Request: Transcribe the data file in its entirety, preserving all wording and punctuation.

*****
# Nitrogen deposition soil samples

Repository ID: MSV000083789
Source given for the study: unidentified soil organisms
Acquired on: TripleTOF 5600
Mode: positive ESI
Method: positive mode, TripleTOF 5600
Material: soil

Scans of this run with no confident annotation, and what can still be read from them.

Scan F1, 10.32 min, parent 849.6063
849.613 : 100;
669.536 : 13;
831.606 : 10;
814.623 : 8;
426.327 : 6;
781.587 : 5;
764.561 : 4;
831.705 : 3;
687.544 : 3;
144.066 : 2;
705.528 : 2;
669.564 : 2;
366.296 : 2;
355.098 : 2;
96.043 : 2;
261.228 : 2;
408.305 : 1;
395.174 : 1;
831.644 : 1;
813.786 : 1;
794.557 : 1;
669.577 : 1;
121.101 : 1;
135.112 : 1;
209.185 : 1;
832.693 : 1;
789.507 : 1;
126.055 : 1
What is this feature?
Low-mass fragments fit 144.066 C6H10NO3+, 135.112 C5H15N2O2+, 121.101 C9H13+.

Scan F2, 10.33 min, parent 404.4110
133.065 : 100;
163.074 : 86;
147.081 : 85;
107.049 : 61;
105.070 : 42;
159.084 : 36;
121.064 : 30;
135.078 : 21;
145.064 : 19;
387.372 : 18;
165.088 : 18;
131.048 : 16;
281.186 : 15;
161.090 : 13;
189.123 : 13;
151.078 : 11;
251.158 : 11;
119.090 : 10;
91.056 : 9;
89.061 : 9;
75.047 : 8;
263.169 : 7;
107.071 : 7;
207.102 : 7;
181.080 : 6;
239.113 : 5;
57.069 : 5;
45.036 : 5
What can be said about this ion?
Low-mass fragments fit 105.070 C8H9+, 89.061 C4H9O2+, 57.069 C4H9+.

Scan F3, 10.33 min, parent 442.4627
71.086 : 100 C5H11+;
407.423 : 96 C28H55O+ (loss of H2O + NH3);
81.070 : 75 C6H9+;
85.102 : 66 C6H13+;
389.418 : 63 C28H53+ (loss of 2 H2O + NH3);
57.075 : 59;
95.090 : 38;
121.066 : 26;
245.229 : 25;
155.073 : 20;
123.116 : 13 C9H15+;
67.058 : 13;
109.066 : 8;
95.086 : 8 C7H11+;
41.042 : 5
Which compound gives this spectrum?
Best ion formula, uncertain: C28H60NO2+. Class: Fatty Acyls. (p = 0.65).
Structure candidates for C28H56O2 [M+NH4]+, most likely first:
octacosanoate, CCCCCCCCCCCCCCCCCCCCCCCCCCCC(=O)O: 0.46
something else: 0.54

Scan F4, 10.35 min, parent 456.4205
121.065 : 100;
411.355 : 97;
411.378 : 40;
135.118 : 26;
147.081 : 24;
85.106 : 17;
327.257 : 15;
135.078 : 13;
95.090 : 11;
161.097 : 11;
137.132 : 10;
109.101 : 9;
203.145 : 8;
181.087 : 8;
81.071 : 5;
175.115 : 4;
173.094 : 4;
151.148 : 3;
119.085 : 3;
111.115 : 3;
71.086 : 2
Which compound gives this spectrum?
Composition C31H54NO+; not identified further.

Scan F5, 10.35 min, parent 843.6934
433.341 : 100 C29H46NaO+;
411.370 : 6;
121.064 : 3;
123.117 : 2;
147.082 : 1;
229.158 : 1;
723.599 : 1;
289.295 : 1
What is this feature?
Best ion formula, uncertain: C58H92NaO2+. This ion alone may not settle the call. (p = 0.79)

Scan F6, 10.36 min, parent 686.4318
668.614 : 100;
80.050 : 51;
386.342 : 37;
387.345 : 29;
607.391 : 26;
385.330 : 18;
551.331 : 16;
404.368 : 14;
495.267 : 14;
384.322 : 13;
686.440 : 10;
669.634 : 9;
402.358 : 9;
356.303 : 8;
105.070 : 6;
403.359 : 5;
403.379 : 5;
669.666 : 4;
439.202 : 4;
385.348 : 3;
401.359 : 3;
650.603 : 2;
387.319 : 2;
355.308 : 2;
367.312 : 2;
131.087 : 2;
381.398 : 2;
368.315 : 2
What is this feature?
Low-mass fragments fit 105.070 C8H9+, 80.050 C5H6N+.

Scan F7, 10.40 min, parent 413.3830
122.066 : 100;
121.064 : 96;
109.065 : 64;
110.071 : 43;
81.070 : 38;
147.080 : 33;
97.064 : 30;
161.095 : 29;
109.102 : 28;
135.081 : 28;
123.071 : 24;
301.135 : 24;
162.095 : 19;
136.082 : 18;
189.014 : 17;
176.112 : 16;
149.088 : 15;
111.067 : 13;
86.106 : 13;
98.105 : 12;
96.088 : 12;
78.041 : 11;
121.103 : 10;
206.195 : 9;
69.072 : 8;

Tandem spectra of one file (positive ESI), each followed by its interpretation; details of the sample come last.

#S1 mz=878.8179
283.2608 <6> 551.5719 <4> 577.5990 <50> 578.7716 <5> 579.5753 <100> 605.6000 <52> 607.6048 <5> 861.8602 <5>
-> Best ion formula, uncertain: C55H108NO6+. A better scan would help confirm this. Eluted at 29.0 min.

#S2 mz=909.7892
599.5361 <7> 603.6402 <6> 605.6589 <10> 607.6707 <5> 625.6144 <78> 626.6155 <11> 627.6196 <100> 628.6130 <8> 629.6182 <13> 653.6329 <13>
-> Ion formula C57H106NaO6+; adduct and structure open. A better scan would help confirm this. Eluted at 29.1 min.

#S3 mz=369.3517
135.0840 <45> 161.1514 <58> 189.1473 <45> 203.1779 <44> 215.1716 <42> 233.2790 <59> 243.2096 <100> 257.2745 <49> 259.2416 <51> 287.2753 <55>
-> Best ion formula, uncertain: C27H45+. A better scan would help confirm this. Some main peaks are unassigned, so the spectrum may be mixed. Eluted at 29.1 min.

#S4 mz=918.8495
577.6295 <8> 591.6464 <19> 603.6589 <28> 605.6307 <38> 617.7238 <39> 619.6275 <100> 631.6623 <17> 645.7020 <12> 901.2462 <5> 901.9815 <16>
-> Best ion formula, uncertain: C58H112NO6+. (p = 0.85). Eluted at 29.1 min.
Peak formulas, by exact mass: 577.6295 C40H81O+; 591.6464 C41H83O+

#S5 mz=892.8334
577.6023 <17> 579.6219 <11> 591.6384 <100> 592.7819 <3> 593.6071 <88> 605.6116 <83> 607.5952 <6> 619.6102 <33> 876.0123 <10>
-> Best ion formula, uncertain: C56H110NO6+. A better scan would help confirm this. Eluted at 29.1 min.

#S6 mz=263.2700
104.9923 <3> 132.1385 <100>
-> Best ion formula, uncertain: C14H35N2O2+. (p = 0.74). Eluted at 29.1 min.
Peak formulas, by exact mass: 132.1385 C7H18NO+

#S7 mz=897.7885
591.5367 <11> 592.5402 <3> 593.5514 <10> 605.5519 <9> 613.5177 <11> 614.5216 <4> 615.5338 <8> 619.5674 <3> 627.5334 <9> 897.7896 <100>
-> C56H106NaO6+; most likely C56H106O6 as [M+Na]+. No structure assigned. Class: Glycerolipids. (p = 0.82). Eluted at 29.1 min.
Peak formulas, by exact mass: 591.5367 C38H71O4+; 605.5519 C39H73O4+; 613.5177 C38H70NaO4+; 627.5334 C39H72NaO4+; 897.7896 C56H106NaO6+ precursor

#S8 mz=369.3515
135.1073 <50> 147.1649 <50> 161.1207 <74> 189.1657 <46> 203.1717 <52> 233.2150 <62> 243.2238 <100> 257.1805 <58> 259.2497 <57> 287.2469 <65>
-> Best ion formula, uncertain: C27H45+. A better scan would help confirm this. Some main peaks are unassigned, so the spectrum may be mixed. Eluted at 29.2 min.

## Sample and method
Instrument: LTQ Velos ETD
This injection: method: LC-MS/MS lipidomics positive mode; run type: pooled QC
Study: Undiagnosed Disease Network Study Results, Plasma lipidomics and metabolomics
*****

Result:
# Nitrogen deposition soil samples

Repository ID: MSV000083789
Source given for the study: unidentified soil organisms
Acquired on: TripleTOF 5600
Mode: positive ESI
Method: positive mode, TripleTOF 5600
Material: soil

Scans of this run with no confident annotation, and what can still be read from them.

Scan F1, 10.32 min, parent 849.6063
849.613 : 100;
669.536 : 13;
831.606 : 10;
814.623 : 8;
426.327 : 6;
781.587 : 5;
764.561 : 4;
831.705 : 3;
687.544 : 3;
144.066 : 2;
705.528 : 2;
669.564 : 2;
366.296 : 2;
355.098 : 2;
96.043 : 2;
261.228 : 2;
408.305 : 1;
395.174 : 1;
831.644 : 1;
813.786 : 1;
794.557 : 1;
669.577 : 1;
121.101 : 1;
135.112 : 1;
209.185 : 1;
832.693 : 1;
789.507 : 1;
126.055 : 1
What is this feature?
Low-mass fragments fit 144.066 C6H10NO3+, 135.112 C5H15N2O2+, 121.101 C9H13+.

Scan F2, 10.33 min, parent 404.4110
133.065 : 100;
163.074 : 86;
147.081 : 85;
107.049 : 61;
105.070 : 42;
159.084 : 36;
121.064 : 30;
135.078 : 21;
145.064 : 19;
387.372 : 18;
165.088 : 18;
131.048 : 16;
281.186 : 15;
161.090 : 13;
189.123 : 13;
151.078 : 11;
251.158 : 11;
119.090 : 10;
91.056 : 9;
89.061 : 9;
75.047 : 8;
263.169 : 7;
107.071 : 7;
207.102 : 7;
181.080 : 6;
239.113 : 5;
57.069 : 5;
45.036 : 5
What can be said about this ion?
Low-mass fragments fit 105.070 C8H9+, 89.061 C4H9O2+, 57.069 C4H9+.

Scan F3, 10.33 min, parent 442.4627
71.086 : 100 C5H11+;
407.423 : 96 C28H55O+ (loss of H2O + NH3);
81.070 : 75 C6H9+;
85.102 : 66 C6H13+;
389.418 : 63 C28H53+ (loss of 2 H2O + NH3);
57.075 : 59;
95.090 : 38;
121.066 : 26;
245.229 : 25;
155.073 : 20;
123.116 : 13 C9H15+;
67.058 : 13;
109.066 : 8;
95.086 : 8 C7H11+;
41.042 : 5
Which compound gives this spectrum?
Best ion formula, uncertain: C28H60NO2+. Class: Fatty Acyls. (p = 0.65).
Structure candidates for C28H56O2 [M+NH4]+, most likely first:
octacosanoate, CCCCCCCCCCCCCCCCCCCCCCCCCCCC(=O)O: 0.46
something else: 0.54

Scan F4, 10.35 min, parent 456.4205
121.065 : 100;
411.355 : 97;
411.378 : 40;
135.118 : 26;
147.081 : 24;
85.106 : 17;
327.257 : 15;
135.078 : 13;
95.090 : 11;
161.097 : 11;
137.132 : 10;
109.101 : 9;
203.145 : 8;
181.087 : 8;
81.071 : 5;
175.115 : 4;
173.094 : 4;
151.148 : 3;
119.085 : 3;
111.115 : 3;
71.086 : 2
Which compound gives this spectrum?
Composition C31H54NO+; not identified further.

Scan F5, 10.35 min, parent 843.6934
433.341 : 100 C29H46NaO+;
411.370 : 6;
121.064 : 3;
123.117 : 2;
147.082 : 1;
229.158 : 1;
723.599 : 1;
289.295 : 1
What is this feature?
Best ion formula, uncertain: C58H92NaO2+. This ion alone may not settle the call. (p = 0.79)

Scan F6, 10.36 min, parent 686.4318
668.614 : 100;
80.050 : 51;
386.342 : 37;
387.345 : 29;
607.391 : 26;
385.330 : 18;
551.331 : 16;
404.368 : 14;
495.267 : 14;
384.322 : 13;
686.440 : 10;
669.634 : 9;
402.358 : 9;
356.303 : 8;
105.070 : 6;
403.359 : 5;
403.379 : 5;
669.666 : 4;
439.202 : 4;
385.348 : 3;
401.359 : 3;
650.603 : 2;
387.319 : 2;
355.308 : 2;
367.312 : 2;
131.087 : 2;
381.398 : 2;
368.315 : 2
What is this feature?
Low-mass fragments fit 105.070 C8H9+, 80.050 C5H6N+.

Scan F7, 10.40 min, parent 413.3830
122.066 : 100;
121.064 : 96;
109.065 : 64;
110.071 : 43;
81.070 : 38;
147.080 : 33;
97.064 : 30;
161.095 : 29;
109.102 : 28;
135.081 : 28;
123.071 : 24;
301.135 : 24;
162.095 : 19;
136.082 : 18;
189.014 : 17;
176.112 : 16;
149.088 : 15;
111.067 : 13;
86.106 : 13;
98.105 : 12;
96.088 : 12;
78.041 : 11;
121.103 : 10;
206.195 : 9;
69.072 : 8;

Tandem spectra of one file (positive ESI), each followed by its interpretation; details of the sample come last.

#S1 mz=878.8179
283.2608 <6> 551.5719 <4> 577.5990 <50> 578.7716 <5> 579.5753 <100> 605.6000 <52> 607.6048 <5> 861.8602 <5>
-> Best ion formula, uncertain: C55H108NO6+. A better scan would help confirm this. Eluted at 29.0 min.

#S2 mz=909.7892
599.5361 <7> 603.6402 <6> 605.6589 <10> 607.6707 <5> 625.6144 <78> 626.6155 <11> 627.6196 <100> 628.6130 <8> 629.6182 <13> 653.6329 <13>
-> Ion formula C57H106NaO6+; adduct and structure open. A better scan would help confirm this. Eluted at 29.1 min.

#S3 mz=369.3517
135.0840 <45> 161.1514 <58> 189.1473 <45> 203.1779 <44> 215.1716 <42> 233.2790 <59> 243.2096 <100> 257.2745 <49> 259.2416 <51> 287.2753 <55>
-> Best ion formula, uncertain: C27H45+. A better scan would help confirm this. Some main peaks are unassigned, so the spectrum may be mixed. Eluted at 29.1 min.

#S4 mz=918.8495
577.6295 <8> 591.6464 <19> 603.6589 <28> 605.6307 <38> 617.7238 <39> 619.6275 <100> 631.6623 <17> 645.7020 <12> 901.2462 <5> 901.9815 <16>
-> Best ion formula, uncertain: C58H112NO6+. (p = 0.85). Eluted at 29.1 min.
Peak formulas, by exact mass: 577.6295 C40H81O+; 591.6464 C41H83O+

#S5 mz=892.8334
577.6023 <17> 579.6219 <11> 591.6384 <100> 592.7819 <3> 593.6071 <88> 605.6116 <83> 607.5952 <6> 619.6102 <33> 876.0123 <10>
-> Best ion formula, uncertain: C56H110NO6+. A better scan would help confirm this. Eluted at 29.1 min.

#S6 mz=263.2700
104.9923 <3> 132.1385 <100>
-> Best ion formula, uncertain: C14H35N2O2+. (p = 0.74). Eluted at 29.1 min.
Peak formulas, by exact mass: 132.1385 C7H18NO+

#S7 mz=897.7885
591.5367 <11> 592.5402 <3> 593.5514 <10> 605.5519 <9> 613.5177 <11> 614.5216 <4> 615.5338 <8> 619.5674 <3> 627.5334 <9> 897.7896 <100>
-> C56H106NaO6+; most likely C56H106O6 as [M+Na]+. No structure assigned. Class: Glycerolipids. (p = 0.82). Eluted at 29.1 min.
Peak formulas, by exact mass: 591.5367 C38H71O4+; 605.5519 C39H73O4+; 613.5177 C38H70NaO4+; 627.5334 C39H72NaO4+; 897.7896 C56H106NaO6+ precursor

#S8 mz=369.3515
135.1073 <50> 147.1649 <50> 161.1207 <74> 189.1657 <46> 203.1717 <52> 233.2150 <62> 243.2238 <100> 257.1805 <58> 259.2497 <57> 287.2469 <65>
-> Best ion formula, uncertain: C27H45+. A better scan would help confirm this. Some main peaks are unassigned, so the spectrum may be mixed. Eluted at 29.2 min.

## Sample and method
Instrument: LTQ Velos ETD
This injection: method: LC-MS/MS lipidomics positive mode; run type: pooled QC
Study: Undiagnosed Disease Network Study Results, Plasma lipidomics and metabolomics